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Claude Young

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Written by CGNY   
Thursday, 24 February 2011 21:18

Rich (Merk-E), Irina (Veera), and Kenny (Ken Masters) comprise House Assassins and they have been organizing events in New York and New Jersey over the past two years. Recent gigs have included Miss Jools, Pig and Dan and Pan/Tone.  On March 12th, heavy hitters Ralf Kollman (mobilee label boss) and Ahmet Sendil (Bosphorus Underground label head) will beat us up with some dark and dirty EDM.

CGNY: So you’re back in NYC and spinning with Ahmet Sendil. Looking forward to the gig?

RK: I am really looking forward to the gig. I had my first appearance in New York more than two years ago when I played for the Resolute guys then. It was kind of a kick off for me to come to the US and visit Miami, Los Angeles and San Francisco for some gigs. Since then, I and other mobilee artists have had the chance to play a lot in the US and it seems like the underground scene is growing and growing again. Miss Jools from mobilee played for House Assassins a couple of weeks ago and I only heard good things about their sound system and audience. And the BLK Market guys are doing great shows in New York. Pan-Pot played for them recently for NYE and last year there was a big mobilee showcase with Anja Schneider, Pan-Pot and Sebo, a very rare occasion to have them playing together.

CGNY: You’re a founder or mobilee with Anja Schneider which has a very definitive sound/vibe. Is that something you strive to cultivate or did it just naturally happen?

RK: Well, I would say our sound is very versatile. We are very happy about the wider range of music we are able to release and present, and at the same time remain authentic. Sebo K, Anja Schneider, Pan-Pot, Marcin Czubala and And.Id all produce very different sounds. They have all defined the sound of mobilee over the last 5 years and I am always glad when people feel that there is one sound signature, even if the musical journey goes from Deep House to Techno.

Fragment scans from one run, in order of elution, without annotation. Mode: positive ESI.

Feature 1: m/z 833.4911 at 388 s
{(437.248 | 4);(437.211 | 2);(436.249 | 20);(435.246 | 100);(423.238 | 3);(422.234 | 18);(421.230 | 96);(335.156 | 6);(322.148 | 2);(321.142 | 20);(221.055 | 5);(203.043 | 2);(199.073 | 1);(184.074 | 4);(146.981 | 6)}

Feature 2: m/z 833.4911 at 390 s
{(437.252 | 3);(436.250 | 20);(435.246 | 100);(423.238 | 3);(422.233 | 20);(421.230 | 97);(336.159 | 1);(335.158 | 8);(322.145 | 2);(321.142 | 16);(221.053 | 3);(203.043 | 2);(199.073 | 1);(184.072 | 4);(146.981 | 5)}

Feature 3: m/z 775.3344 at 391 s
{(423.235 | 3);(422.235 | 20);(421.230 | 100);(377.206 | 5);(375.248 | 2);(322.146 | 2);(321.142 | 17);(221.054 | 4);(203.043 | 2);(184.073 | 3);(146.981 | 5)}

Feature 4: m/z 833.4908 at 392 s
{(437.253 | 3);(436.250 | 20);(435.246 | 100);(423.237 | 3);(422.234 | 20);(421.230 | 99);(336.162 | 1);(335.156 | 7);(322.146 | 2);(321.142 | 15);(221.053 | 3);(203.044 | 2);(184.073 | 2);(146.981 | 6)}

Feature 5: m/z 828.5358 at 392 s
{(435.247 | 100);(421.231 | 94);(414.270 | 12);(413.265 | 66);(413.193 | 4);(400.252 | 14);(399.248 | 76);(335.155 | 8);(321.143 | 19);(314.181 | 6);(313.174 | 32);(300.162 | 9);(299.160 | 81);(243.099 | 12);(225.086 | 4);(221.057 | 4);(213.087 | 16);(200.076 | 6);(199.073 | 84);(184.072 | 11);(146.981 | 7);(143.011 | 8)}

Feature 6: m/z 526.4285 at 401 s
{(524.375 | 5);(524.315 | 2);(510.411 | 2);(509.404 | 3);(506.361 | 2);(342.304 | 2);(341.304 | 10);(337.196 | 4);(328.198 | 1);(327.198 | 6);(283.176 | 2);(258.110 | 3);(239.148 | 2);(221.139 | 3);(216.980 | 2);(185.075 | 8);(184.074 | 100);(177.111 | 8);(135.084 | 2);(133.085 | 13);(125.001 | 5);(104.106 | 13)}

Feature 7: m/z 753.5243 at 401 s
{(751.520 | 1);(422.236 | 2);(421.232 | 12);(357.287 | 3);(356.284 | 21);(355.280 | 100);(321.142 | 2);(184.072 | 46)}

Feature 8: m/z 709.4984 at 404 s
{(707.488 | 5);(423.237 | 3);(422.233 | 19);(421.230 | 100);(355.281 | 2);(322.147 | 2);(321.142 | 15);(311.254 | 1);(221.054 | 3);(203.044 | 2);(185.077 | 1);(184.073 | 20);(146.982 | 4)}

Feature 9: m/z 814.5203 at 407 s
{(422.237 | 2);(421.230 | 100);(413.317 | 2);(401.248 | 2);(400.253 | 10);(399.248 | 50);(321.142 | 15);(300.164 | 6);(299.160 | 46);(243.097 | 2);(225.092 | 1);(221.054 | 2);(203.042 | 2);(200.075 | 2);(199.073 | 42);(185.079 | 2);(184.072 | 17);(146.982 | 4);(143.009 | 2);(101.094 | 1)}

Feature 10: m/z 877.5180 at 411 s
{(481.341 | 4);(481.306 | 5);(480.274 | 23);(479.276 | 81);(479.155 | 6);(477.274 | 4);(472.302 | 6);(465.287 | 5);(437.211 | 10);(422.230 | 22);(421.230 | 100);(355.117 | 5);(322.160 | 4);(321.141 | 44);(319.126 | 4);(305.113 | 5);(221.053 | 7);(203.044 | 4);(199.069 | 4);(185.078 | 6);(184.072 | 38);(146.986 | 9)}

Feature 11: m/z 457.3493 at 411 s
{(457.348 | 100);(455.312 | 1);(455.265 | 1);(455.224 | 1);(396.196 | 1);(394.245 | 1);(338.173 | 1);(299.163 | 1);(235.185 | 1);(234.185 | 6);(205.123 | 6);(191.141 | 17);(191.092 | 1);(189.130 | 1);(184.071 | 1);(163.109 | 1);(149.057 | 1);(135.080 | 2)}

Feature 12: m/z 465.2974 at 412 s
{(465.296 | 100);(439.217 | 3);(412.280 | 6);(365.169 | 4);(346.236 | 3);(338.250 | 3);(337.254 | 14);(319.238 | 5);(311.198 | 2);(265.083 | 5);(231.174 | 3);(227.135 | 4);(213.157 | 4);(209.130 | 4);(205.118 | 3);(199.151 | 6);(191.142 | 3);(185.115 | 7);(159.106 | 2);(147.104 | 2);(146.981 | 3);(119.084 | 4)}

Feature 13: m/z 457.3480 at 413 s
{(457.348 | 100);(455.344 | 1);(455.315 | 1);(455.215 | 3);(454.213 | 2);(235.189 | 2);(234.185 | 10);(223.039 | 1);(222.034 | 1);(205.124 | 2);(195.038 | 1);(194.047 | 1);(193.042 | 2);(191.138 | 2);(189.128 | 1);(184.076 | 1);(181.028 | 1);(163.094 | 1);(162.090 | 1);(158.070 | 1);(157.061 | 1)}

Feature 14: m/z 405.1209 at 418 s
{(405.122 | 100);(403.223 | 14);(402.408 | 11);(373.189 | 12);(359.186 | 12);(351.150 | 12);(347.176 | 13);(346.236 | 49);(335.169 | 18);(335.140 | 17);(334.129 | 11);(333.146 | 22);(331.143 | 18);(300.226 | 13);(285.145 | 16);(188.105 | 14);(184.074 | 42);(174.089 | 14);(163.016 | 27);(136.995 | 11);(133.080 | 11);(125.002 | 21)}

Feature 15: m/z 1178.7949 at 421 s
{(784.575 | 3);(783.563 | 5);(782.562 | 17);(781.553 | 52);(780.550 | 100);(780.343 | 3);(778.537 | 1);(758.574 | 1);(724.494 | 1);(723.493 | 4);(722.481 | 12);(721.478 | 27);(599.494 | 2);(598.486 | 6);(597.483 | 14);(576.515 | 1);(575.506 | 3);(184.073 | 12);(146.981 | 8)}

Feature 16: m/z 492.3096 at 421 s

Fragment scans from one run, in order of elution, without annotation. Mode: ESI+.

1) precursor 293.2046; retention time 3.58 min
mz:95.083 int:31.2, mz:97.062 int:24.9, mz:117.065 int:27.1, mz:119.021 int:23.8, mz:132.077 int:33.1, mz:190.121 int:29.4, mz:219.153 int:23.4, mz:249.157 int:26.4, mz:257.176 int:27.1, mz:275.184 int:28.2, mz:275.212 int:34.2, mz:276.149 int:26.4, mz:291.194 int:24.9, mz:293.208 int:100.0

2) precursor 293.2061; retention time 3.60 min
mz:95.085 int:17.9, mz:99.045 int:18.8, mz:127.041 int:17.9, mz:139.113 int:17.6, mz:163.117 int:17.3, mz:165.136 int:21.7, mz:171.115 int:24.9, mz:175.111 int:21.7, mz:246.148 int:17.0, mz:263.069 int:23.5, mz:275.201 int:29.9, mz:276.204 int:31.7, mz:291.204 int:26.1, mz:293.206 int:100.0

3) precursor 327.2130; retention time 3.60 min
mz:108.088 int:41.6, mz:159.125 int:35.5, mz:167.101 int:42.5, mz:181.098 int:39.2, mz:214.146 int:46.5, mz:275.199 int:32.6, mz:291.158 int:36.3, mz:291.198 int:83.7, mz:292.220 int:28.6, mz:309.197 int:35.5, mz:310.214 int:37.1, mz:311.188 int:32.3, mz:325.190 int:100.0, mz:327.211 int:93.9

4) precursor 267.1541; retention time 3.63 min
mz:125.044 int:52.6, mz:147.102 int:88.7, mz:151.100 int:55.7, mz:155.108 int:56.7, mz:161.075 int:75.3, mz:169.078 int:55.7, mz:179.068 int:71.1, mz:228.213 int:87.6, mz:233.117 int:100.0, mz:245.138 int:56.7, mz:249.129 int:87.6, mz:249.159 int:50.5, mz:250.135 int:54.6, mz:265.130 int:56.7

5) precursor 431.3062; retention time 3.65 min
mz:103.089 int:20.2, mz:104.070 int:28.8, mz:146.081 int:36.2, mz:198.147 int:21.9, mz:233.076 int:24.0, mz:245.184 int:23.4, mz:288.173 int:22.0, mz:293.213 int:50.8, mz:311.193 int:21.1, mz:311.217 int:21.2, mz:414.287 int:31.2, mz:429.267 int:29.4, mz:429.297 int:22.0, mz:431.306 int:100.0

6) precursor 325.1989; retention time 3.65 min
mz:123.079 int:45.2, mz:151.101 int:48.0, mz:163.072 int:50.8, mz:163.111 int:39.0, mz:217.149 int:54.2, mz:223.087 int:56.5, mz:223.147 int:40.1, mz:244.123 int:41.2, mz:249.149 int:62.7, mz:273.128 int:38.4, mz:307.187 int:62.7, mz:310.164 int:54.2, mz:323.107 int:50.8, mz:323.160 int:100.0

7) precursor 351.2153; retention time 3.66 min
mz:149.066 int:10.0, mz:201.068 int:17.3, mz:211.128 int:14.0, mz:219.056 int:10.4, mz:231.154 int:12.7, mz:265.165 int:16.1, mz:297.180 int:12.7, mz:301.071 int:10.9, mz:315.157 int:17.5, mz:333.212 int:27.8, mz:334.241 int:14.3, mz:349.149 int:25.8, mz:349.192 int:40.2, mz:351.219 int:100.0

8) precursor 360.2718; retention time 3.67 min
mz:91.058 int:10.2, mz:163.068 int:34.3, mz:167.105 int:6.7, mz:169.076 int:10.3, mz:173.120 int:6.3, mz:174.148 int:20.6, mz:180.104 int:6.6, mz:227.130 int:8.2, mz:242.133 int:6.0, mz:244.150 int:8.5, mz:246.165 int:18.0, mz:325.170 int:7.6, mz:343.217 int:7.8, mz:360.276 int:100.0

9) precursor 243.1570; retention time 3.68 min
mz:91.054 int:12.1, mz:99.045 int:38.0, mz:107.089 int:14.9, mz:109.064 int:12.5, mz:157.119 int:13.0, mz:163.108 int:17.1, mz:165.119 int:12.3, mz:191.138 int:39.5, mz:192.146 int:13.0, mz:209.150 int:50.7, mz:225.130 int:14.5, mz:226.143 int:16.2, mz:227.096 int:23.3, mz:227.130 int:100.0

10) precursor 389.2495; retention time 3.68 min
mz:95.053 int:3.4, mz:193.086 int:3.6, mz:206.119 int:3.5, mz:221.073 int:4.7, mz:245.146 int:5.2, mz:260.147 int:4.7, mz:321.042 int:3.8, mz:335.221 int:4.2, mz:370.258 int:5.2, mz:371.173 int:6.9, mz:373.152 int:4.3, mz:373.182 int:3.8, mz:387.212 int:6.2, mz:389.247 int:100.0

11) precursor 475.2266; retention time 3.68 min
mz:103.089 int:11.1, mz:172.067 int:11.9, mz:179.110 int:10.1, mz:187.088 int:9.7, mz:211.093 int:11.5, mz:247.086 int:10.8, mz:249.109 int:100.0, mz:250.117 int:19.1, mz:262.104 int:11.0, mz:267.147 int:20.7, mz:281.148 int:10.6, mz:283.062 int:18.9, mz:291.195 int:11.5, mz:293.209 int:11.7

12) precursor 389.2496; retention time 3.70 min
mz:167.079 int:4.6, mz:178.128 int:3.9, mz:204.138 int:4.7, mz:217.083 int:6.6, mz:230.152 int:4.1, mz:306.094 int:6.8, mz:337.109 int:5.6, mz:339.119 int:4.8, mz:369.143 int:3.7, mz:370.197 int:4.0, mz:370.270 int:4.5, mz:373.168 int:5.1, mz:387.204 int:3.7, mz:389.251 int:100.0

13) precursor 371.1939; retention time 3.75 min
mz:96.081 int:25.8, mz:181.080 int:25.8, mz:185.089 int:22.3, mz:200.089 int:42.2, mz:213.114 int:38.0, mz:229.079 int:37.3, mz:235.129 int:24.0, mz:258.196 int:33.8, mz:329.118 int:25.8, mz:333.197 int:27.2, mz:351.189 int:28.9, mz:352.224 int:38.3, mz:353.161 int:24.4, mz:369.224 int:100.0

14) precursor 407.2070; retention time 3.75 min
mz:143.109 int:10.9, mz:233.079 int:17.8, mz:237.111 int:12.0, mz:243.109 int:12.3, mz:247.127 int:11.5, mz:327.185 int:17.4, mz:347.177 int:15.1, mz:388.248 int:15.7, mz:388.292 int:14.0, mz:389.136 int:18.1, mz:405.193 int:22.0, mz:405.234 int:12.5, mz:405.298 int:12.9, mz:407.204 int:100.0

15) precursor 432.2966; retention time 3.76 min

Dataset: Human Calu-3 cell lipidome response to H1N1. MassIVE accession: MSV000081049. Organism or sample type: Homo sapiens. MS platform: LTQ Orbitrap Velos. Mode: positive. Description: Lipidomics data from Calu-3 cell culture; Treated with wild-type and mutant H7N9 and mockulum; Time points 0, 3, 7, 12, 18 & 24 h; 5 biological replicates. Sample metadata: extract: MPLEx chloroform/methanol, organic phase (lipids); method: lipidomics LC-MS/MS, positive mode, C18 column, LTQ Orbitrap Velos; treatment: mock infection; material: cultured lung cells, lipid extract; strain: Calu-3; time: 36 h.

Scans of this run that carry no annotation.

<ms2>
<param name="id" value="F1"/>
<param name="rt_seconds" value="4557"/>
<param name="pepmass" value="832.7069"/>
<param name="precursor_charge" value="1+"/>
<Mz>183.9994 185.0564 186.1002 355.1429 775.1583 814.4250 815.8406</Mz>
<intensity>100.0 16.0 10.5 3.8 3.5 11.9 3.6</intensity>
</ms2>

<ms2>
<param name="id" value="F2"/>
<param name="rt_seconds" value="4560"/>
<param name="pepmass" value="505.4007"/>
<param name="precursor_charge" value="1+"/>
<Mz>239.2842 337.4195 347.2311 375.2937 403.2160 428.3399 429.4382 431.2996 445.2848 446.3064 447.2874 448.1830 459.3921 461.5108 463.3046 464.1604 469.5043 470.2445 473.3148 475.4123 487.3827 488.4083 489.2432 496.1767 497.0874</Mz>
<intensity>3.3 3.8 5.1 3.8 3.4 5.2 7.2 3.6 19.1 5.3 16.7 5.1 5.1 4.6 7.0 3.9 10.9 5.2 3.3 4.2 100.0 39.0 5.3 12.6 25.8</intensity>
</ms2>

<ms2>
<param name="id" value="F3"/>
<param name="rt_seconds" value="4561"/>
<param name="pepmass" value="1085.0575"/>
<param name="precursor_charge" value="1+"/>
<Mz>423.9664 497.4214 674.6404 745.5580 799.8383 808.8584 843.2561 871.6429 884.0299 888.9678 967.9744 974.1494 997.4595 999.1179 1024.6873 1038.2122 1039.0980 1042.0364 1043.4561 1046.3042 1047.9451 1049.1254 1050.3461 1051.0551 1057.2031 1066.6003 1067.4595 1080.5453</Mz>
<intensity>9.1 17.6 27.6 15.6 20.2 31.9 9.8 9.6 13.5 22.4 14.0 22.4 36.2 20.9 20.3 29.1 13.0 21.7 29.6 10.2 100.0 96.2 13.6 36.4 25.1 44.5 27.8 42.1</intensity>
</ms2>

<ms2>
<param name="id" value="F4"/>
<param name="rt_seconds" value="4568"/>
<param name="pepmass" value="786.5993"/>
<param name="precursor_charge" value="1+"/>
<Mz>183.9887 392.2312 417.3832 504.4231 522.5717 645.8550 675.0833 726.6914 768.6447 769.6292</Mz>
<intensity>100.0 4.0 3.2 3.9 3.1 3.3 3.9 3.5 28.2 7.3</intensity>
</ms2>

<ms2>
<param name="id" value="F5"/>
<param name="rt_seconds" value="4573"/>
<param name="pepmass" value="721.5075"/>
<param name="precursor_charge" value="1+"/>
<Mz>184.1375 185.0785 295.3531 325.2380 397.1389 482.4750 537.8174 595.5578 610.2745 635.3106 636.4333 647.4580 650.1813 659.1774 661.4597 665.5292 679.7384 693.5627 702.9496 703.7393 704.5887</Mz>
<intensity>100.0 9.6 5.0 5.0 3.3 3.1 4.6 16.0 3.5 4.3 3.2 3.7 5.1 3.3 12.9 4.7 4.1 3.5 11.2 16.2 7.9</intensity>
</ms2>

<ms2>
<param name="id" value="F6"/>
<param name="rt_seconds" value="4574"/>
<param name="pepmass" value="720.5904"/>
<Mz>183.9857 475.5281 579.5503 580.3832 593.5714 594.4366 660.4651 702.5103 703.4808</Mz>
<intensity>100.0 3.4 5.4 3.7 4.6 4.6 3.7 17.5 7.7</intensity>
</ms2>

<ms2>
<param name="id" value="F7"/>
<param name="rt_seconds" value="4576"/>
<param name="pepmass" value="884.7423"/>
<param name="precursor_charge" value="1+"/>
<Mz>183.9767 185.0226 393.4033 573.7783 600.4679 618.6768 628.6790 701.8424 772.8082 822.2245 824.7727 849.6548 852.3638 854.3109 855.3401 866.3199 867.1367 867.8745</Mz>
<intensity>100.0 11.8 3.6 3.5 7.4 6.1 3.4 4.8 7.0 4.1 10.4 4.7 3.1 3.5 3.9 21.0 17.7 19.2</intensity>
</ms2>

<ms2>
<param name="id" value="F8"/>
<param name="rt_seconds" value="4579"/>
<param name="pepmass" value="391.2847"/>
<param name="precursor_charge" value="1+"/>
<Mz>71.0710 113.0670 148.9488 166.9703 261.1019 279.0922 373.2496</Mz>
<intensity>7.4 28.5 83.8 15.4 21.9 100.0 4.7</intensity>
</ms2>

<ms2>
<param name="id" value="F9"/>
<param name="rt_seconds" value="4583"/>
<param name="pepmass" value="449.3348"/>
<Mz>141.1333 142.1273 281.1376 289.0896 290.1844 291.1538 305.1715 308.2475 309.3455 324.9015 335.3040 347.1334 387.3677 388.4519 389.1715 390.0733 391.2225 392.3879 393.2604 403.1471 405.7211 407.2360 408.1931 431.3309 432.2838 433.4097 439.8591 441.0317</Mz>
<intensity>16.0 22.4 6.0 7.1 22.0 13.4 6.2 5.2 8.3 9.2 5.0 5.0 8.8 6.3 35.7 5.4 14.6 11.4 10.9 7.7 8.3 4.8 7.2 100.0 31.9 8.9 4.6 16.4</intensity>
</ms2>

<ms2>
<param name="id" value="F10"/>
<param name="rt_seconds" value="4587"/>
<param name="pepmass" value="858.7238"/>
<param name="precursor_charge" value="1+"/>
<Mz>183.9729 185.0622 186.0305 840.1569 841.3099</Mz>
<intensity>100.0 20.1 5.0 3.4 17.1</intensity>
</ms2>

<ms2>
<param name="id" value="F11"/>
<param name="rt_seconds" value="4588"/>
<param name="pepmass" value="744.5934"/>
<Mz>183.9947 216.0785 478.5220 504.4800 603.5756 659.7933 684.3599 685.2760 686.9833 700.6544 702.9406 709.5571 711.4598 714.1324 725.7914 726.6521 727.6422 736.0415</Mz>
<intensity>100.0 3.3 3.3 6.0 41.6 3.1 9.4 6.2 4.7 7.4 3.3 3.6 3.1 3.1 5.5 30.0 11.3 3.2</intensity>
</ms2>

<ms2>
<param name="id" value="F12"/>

By choosing the right people to release on our label the mobilee sound has been defined, but everybody has also had a lot of freedom to develop and we hope that this is a constant process. So yes, everything has happened naturally, stemming originally mainly from Anja and my musical tastes. Beside the musical output the personal relationship with our artists plays a big role too. Some of our most successful artists joined us at the very beginning and developed and grew together with us over time when the whole musical industry was changing completely.

CGNY: Techno has always been big in Europe but it’s still more of cultivated genre if you will, in the United States. Perhaps our market is saturated with too many other kinds of pop music?

RK: It was always a big mystery for me why the underground scene is so different in Europe than in the US or better to say that there is no real underground scene left in a country with 280 million people. I know that you had a big techno festival scene in the 90s and everything suddenly disappeared due to new regulations and rave bans, but most of the stuff going on in Europe 20 years later was based on the original house sounds from Chicago and New York or Techno from Detroit. Even today every music editor is still referring to this in reviews. It’s a bit sad that there never was a second, third or fourth generation of producers or club people to keep that spirit alive. Either they all moved to London or Berlin or they are doing cheesy commercial stuff which has nothing to do with the spirit and music we are celebrating here in clubs like Berghain/ Panorama bar, Weekend, Bar25 or Watergate (just in case you hadn’t heard of them before ;)). I think it is a very complex issue to discuss and it’s also based on the opening hours of clubs and bars in the US and the fact that they are not allowed to serve alcohol after two. It’s a bit weird to see that our artists play all over the world from Asia to South America and everywhere the scene is growing and pulsating. Only the US needs Rihanna to learn about Techno and that is probably the worst thing that could happen.